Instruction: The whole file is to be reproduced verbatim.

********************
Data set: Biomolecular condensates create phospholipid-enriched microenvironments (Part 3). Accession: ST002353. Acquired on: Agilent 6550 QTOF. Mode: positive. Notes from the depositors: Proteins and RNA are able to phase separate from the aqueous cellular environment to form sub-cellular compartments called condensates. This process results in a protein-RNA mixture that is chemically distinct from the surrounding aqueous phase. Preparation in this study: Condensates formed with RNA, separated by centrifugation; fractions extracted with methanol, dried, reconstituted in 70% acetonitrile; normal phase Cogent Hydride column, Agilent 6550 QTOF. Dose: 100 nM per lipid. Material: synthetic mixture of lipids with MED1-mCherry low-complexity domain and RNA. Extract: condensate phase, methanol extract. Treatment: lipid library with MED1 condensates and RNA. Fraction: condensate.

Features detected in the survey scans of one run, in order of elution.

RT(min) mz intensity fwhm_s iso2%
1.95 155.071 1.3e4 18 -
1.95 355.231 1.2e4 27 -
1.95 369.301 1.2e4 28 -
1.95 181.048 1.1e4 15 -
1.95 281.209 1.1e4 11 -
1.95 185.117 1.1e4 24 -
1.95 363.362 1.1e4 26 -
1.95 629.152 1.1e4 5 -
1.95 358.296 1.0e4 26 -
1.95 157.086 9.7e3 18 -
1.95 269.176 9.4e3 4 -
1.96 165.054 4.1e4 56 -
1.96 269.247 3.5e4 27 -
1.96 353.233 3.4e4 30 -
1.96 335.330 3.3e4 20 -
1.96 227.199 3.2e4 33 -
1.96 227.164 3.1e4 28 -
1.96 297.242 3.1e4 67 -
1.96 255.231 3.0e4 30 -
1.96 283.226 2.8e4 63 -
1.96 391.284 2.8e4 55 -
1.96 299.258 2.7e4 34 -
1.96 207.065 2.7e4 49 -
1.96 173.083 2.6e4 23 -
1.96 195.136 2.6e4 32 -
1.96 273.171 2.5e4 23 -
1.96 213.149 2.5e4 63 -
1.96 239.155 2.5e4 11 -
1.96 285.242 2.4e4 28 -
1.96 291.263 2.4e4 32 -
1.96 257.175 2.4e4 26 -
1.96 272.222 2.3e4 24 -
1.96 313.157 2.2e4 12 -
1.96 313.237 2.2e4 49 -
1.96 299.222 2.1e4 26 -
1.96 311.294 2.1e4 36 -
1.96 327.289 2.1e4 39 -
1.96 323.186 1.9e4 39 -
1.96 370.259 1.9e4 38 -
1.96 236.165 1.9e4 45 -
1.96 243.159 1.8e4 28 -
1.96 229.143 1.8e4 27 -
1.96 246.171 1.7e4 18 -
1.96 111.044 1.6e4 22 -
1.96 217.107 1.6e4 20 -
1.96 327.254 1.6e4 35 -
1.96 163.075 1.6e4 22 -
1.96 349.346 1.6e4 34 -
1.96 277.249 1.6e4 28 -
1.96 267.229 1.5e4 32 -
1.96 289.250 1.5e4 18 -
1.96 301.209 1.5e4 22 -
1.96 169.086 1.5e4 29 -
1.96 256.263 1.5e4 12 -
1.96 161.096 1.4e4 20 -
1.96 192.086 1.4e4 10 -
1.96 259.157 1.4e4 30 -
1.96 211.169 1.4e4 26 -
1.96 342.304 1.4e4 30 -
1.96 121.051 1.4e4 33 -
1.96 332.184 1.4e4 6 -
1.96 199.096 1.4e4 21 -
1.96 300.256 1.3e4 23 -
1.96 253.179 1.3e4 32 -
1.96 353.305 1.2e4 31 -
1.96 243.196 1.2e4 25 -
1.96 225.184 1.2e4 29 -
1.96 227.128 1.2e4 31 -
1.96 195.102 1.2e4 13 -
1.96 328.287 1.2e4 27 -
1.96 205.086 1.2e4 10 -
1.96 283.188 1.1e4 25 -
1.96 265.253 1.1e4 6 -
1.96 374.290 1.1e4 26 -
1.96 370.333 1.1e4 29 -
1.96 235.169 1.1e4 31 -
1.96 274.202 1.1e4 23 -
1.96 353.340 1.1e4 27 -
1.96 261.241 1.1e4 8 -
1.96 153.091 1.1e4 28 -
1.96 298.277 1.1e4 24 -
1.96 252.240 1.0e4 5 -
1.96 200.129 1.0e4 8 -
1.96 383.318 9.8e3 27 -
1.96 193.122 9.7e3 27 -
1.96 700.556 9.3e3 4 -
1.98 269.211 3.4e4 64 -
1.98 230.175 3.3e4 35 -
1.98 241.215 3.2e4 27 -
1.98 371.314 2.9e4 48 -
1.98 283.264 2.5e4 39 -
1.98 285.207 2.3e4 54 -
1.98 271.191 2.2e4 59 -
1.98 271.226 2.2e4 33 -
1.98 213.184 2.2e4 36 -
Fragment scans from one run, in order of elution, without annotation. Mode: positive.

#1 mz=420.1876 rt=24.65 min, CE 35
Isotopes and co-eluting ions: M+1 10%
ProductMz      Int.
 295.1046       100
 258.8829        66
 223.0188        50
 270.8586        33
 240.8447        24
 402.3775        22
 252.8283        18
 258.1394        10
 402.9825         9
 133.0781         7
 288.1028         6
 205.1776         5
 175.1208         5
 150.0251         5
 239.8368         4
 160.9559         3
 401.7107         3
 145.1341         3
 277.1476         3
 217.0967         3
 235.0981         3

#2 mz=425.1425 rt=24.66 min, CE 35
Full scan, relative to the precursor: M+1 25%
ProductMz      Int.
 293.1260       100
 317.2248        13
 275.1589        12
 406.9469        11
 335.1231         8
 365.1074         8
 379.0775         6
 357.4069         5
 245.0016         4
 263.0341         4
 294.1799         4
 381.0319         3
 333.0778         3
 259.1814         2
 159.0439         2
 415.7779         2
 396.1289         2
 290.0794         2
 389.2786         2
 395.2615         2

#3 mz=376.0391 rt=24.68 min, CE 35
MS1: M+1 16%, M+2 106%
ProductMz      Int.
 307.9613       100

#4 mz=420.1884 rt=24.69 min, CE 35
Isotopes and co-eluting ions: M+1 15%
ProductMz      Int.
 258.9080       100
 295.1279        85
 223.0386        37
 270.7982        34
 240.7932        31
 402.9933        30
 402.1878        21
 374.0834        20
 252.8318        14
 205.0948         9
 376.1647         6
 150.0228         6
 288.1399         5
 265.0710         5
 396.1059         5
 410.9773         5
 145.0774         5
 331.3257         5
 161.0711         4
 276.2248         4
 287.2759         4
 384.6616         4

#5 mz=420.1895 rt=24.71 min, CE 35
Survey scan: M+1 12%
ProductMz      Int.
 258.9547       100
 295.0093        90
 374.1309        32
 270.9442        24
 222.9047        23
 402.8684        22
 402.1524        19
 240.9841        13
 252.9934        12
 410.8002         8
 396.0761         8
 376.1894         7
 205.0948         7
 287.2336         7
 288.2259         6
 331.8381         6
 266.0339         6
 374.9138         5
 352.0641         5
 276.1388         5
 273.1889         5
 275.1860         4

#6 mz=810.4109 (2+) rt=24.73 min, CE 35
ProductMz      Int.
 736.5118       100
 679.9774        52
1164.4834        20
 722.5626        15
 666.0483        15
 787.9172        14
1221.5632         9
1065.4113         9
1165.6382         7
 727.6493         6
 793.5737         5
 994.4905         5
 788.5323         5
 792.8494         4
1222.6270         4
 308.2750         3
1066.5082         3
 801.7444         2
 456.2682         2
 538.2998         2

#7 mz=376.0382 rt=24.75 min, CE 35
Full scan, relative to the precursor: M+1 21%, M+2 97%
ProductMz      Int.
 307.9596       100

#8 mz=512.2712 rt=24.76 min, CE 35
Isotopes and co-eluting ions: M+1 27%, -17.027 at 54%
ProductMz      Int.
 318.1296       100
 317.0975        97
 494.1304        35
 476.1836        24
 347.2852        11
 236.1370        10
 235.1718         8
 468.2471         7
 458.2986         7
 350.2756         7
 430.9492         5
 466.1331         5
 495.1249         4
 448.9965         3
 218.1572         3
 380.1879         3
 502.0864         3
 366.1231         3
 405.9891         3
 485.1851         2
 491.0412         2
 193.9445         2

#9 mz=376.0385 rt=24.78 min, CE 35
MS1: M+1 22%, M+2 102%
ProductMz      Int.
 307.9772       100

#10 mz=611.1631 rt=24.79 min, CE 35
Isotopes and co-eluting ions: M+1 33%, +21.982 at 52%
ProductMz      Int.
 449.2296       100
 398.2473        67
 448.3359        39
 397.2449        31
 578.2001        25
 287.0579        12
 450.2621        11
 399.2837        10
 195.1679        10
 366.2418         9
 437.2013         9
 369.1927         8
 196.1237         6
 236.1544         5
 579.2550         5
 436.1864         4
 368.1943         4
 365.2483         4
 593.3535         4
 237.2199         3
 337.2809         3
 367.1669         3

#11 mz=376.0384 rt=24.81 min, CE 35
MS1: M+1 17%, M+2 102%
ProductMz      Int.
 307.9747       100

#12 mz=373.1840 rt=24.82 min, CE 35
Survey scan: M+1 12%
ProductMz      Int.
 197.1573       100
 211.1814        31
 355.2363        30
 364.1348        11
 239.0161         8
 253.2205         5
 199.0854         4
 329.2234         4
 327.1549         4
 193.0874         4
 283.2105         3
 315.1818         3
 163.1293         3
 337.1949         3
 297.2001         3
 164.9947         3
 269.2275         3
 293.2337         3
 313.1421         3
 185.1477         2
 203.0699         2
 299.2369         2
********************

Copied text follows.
Data set: Biomolecular condensates create phospholipid-enriched microenvironments (Part 3). Accession: ST002353. Acquired on: Agilent 6550 QTOF. Mode: positive. Notes from the depositors: Proteins and RNA are able to phase separate from the aqueous cellular environment to form sub-cellular compartments called condensates. This process results in a protein-RNA mixture that is chemically distinct from the surrounding aqueous phase. Preparation in this study: Condensates formed with RNA, separated by centrifugation; fractions extracted with methanol, dried, reconstituted in 70% acetonitrile; normal phase Cogent Hydride column, Agilent 6550 QTOF. Dose: 100 nM per lipid. Material: synthetic mixture of lipids with MED1-mCherry low-complexity domain and RNA. Extract: condensate phase, methanol extract. Treatment: lipid library with MED1 condensates and RNA. Fraction: condensate.

Features detected in the survey scans of one run, in order of elution.

RT(min) mz intensity fwhm_s iso2%
1.95 155.071 1.3e4 18 -
1.95 355.231 1.2e4 27 -
1.95 369.301 1.2e4 28 -
1.95 181.048 1.1e4 15 -
1.95 281.209 1.1e4 11 -
1.95 185.117 1.1e4 24 -
1.95 363.362 1.1e4 26 -
1.95 629.152 1.1e4 5 -
1.95 358.296 1.0e4 26 -
1.95 157.086 9.7e3 18 -
1.95 269.176 9.4e3 4 -
1.96 165.054 4.1e4 56 -
1.96 269.247 3.5e4 27 -
1.96 353.233 3.4e4 30 -
1.96 335.330 3.3e4 20 -
1.96 227.199 3.2e4 33 -
1.96 227.164 3.1e4 28 -
1.96 297.242 3.1e4 67 -
1.96 255.231 3.0e4 30 -
1.96 283.226 2.8e4 63 -
1.96 391.284 2.8e4 55 -
1.96 299.258 2.7e4 34 -
1.96 207.065 2.7e4 49 -
1.96 173.083 2.6e4 23 -
1.96 195.136 2.6e4 32 -
1.96 273.171 2.5e4 23 -
1.96 213.149 2.5e4 63 -
1.96 239.155 2.5e4 11 -
1.96 285.242 2.4e4 28 -
1.96 291.263 2.4e4 32 -
1.96 257.175 2.4e4 26 -
1.96 272.222 2.3e4 24 -
1.96 313.157 2.2e4 12 -
1.96 313.237 2.2e4 49 -
1.96 299.222 2.1e4 26 -
1.96 311.294 2.1e4 36 -
1.96 327.289 2.1e4 39 -
1.96 323.186 1.9e4 39 -
1.96 370.259 1.9e4 38 -
1.96 236.165 1.9e4 45 -
1.96 243.159 1.8e4 28 -
1.96 229.143 1.8e4 27 -
1.96 246.171 1.7e4 18 -
1.96 111.044 1.6e4 22 -
1.96 217.107 1.6e4 20 -
1.96 327.254 1.6e4 35 -
1.96 163.075 1.6e4 22 -
1.96 349.346 1.6e4 34 -
1.96 277.249 1.6e4 28 -
1.96 267.229 1.5e4 32 -
1.96 289.250 1.5e4 18 -
1.96 301.209 1.5e4 22 -
1.96 169.086 1.5e4 29 -
1.96 256.263 1.5e4 12 -
1.96 161.096 1.4e4 20 -
1.96 192.086 1.4e4 10 -
1.96 259.157 1.4e4 30 -
1.96 211.169 1.4e4 26 -
1.96 342.304 1.4e4 30 -
1.96 121.051 1.4e4 33 -
1.96 332.184 1.4e4 6 -
1.96 199.096 1.4e4 21 -
1.96 300.256 1.3e4 23 -
1.96 253.179 1.3e4 32 -
1.96 353.305 1.2e4 31 -
1.96 243.196 1.2e4 25 -
1.96 225.184 1.2e4 29 -
1.96 227.128 1.2e4 31 -
1.96 195.102 1.2e4 13 -
1.96 328.287 1.2e4 27 -
1.96 205.086 1.2e4 10 -
1.96 283.188 1.1e4 25 -
1.96 265.253 1.1e4 6 -
1.96 374.290 1.1e4 26 -
1.96 370.333 1.1e4 29 -
1.96 235.169 1.1e4 31 -
1.96 274.202 1.1e4 23 -
1.96 353.340 1.1e4 27 -
1.96 261.241 1.1e4 8 -
1.96 153.091 1.1e4 28 -
1.96 298.277 1.1e4 24 -
1.96 252.240 1.0e4 5 -
1.96 200.129 1.0e4 8 -
1.96 383.318 9.8e3 27 -
1.96 193.122 9.7e3 27 -
1.96 700.556 9.3e3 4 -
1.98 269.211 3.4e4 64 -
1.98 230.175 3.3e4 35 -
1.98 241.215 3.2e4 27 -
1.98 371.314 2.9e4 48 -
1.98 283.264 2.5e4 39 -
1.98 285.207 2.3e4 54 -
1.98 271.191 2.2e4 59 -
1.98 271.226 2.2e4 33 -
1.98 213.184 2.2e4 36 -
Fragment scans from one run, in order of elution, without annotation. Mode: positive.

#1 mz=420.1876 rt=24.65 min, CE 35
Isotopes and co-eluting ions: M+1 10%
ProductMz      Int.
 295.1046       100
 258.8829        66
 223.0188        50
 270.8586        33
 240.8447        24
 402.3775        22
 252.8283        18
 258.1394        10
 402.9825         9
 133.0781         7
 288.1028         6
 205.1776         5
 175.1208         5
 150.0251         5
 239.8368         4
 160.9559         3
 401.7107         3
 145.1341         3
 277.1476         3
 217.0967         3
 235.0981         3

#2 mz=425.1425 rt=24.66 min, CE 35
Full scan, relative to the precursor: M+1 25%
ProductMz      Int.
 293.1260       100
 317.2248        13
 275.1589        12
 406.9469        11
 335.1231         8
 365.1074         8
 379.0775         6
 357.4069         5
 245.0016         4
 263.0341         4
 294.1799         4
 381.0319         3
 333.0778         3
 259.1814         2
 159.0439         2
 415.7779         2
 396.1289         2
 290.0794         2
 389.2786         2
 395.2615         2

#3 mz=376.0391 rt=24.68 min, CE 35
MS1: M+1 16%, M+2 106%
ProductMz      Int.
 307.9613       100

#4 mz=420.1884 rt=24.69 min, CE 35
Isotopes and co-eluting ions: M+1 15%
ProductMz      Int.
 258.9080       100
 295.1279        85
 223.0386        37
 270.7982        34
 240.7932        31
 402.9933        30
 402.1878        21
 374.0834        20
 252.8318        14
 205.0948         9
 376.1647         6
 150.0228         6
 288.1399         5
 265.0710         5
 396.1059         5
 410.9773         5
 145.0774         5
 331.3257         5
 161.0711         4
 276.2248         4
 287.2759         4
 384.6616         4

#5 mz=420.1895 rt=24.71 min, CE 35
Survey scan: M+1 12%
ProductMz      Int.
 258.9547       100
 295.0093        90
 374.1309        32
 270.9442        24
 222.9047        23
 402.8684        22
 402.1524        19
 240.9841        13
 252.9934        12
 410.8002         8
 396.0761         8
 376.1894         7
 205.0948         7
 287.2336         7
 288.2259         6
 331.8381         6
 266.0339         6
 374.9138         5
 352.0641         5
 276.1388         5
 273.1889         5
 275.1860         4

#6 mz=810.4109 (2+) rt=24.73 min, CE 35
ProductMz      Int.
 736.5118       100
 679.9774        52
1164.4834        20
 722.5626        15
 666.0483        15
 787.9172        14
1221.5632         9
1065.4113         9
1165.6382         7
 727.6493         6
 793.5737         5
 994.4905         5
 788.5323         5
 792.8494         4
1222.6270         4
 308.2750         3
1066.5082         3
 801.7444         2
 456.2682         2
 538.2998         2

#7 mz=376.0382 rt=24.75 min, CE 35
Full scan, relative to the precursor: M+1 21%, M+2 97%
ProductMz      Int.
 307.9596       100

#8 mz=512.2712 rt=24.76 min, CE 35
Isotopes and co-eluting ions: M+1 27%, -17.027 at 54%
ProductMz      Int.
 318.1296       100
 317.0975        97
 494.1304        35
 476.1836        24
 347.2852        11
 236.1370        10
 235.1718         8
 468.2471         7
 458.2986         7
 350.2756         7
 430.9492         5
 466.1331         5
 495.1249         4
 448.9965         3
 218.1572         3
 380.1879         3
 502.0864         3
 366.1231         3
 405.9891         3
 485.1851         2
 491.0412         2
 193.9445         2

#9 mz=376.0385 rt=24.78 min, CE 35
MS1: M+1 22%, M+2 102%
ProductMz      Int.
 307.9772       100

#10 mz=611.1631 rt=24.79 min, CE 35
Isotopes and co-eluting ions: M+1 33%, +21.982 at 52%
ProductMz      Int.
 449.2296       100
 398.2473        67
 448.3359        39
 397.2449        31
 578.2001        25
 287.0579        12
 450.2621        11
 399.2837        10
 195.1679        10
 366.2418         9
 437.2013         9
 369.1927         8
 196.1237         6
 236.1544         5
 579.2550         5
 436.1864         4
 368.1943         4
 365.2483         4
 593.3535         4
 237.2199         3
 337.2809         3
 367.1669         3

#11 mz=376.0384 rt=24.81 min, CE 35
MS1: M+1 17%, M+2 102%
ProductMz      Int.
 307.9747       100

#12 mz=373.1840 rt=24.82 min, CE 35
Survey scan: M+1 12%
ProductMz      Int.
 197.1573       100
 211.1814        31
 355.2363        30
 364.1348        11
 239.0161         8
 253.2205         5
 199.0854         4
 329.2234         4
 327.1549         4
 193.0874         4
 283.2105         3
 315.1818         3
 163.1293         3
 337.1949         3
 297.2001         3
 164.9947         3
 269.2275         3
 293.2337         3
 313.1421         3
 185.1477         2
 203.0699         2
 299.2369         2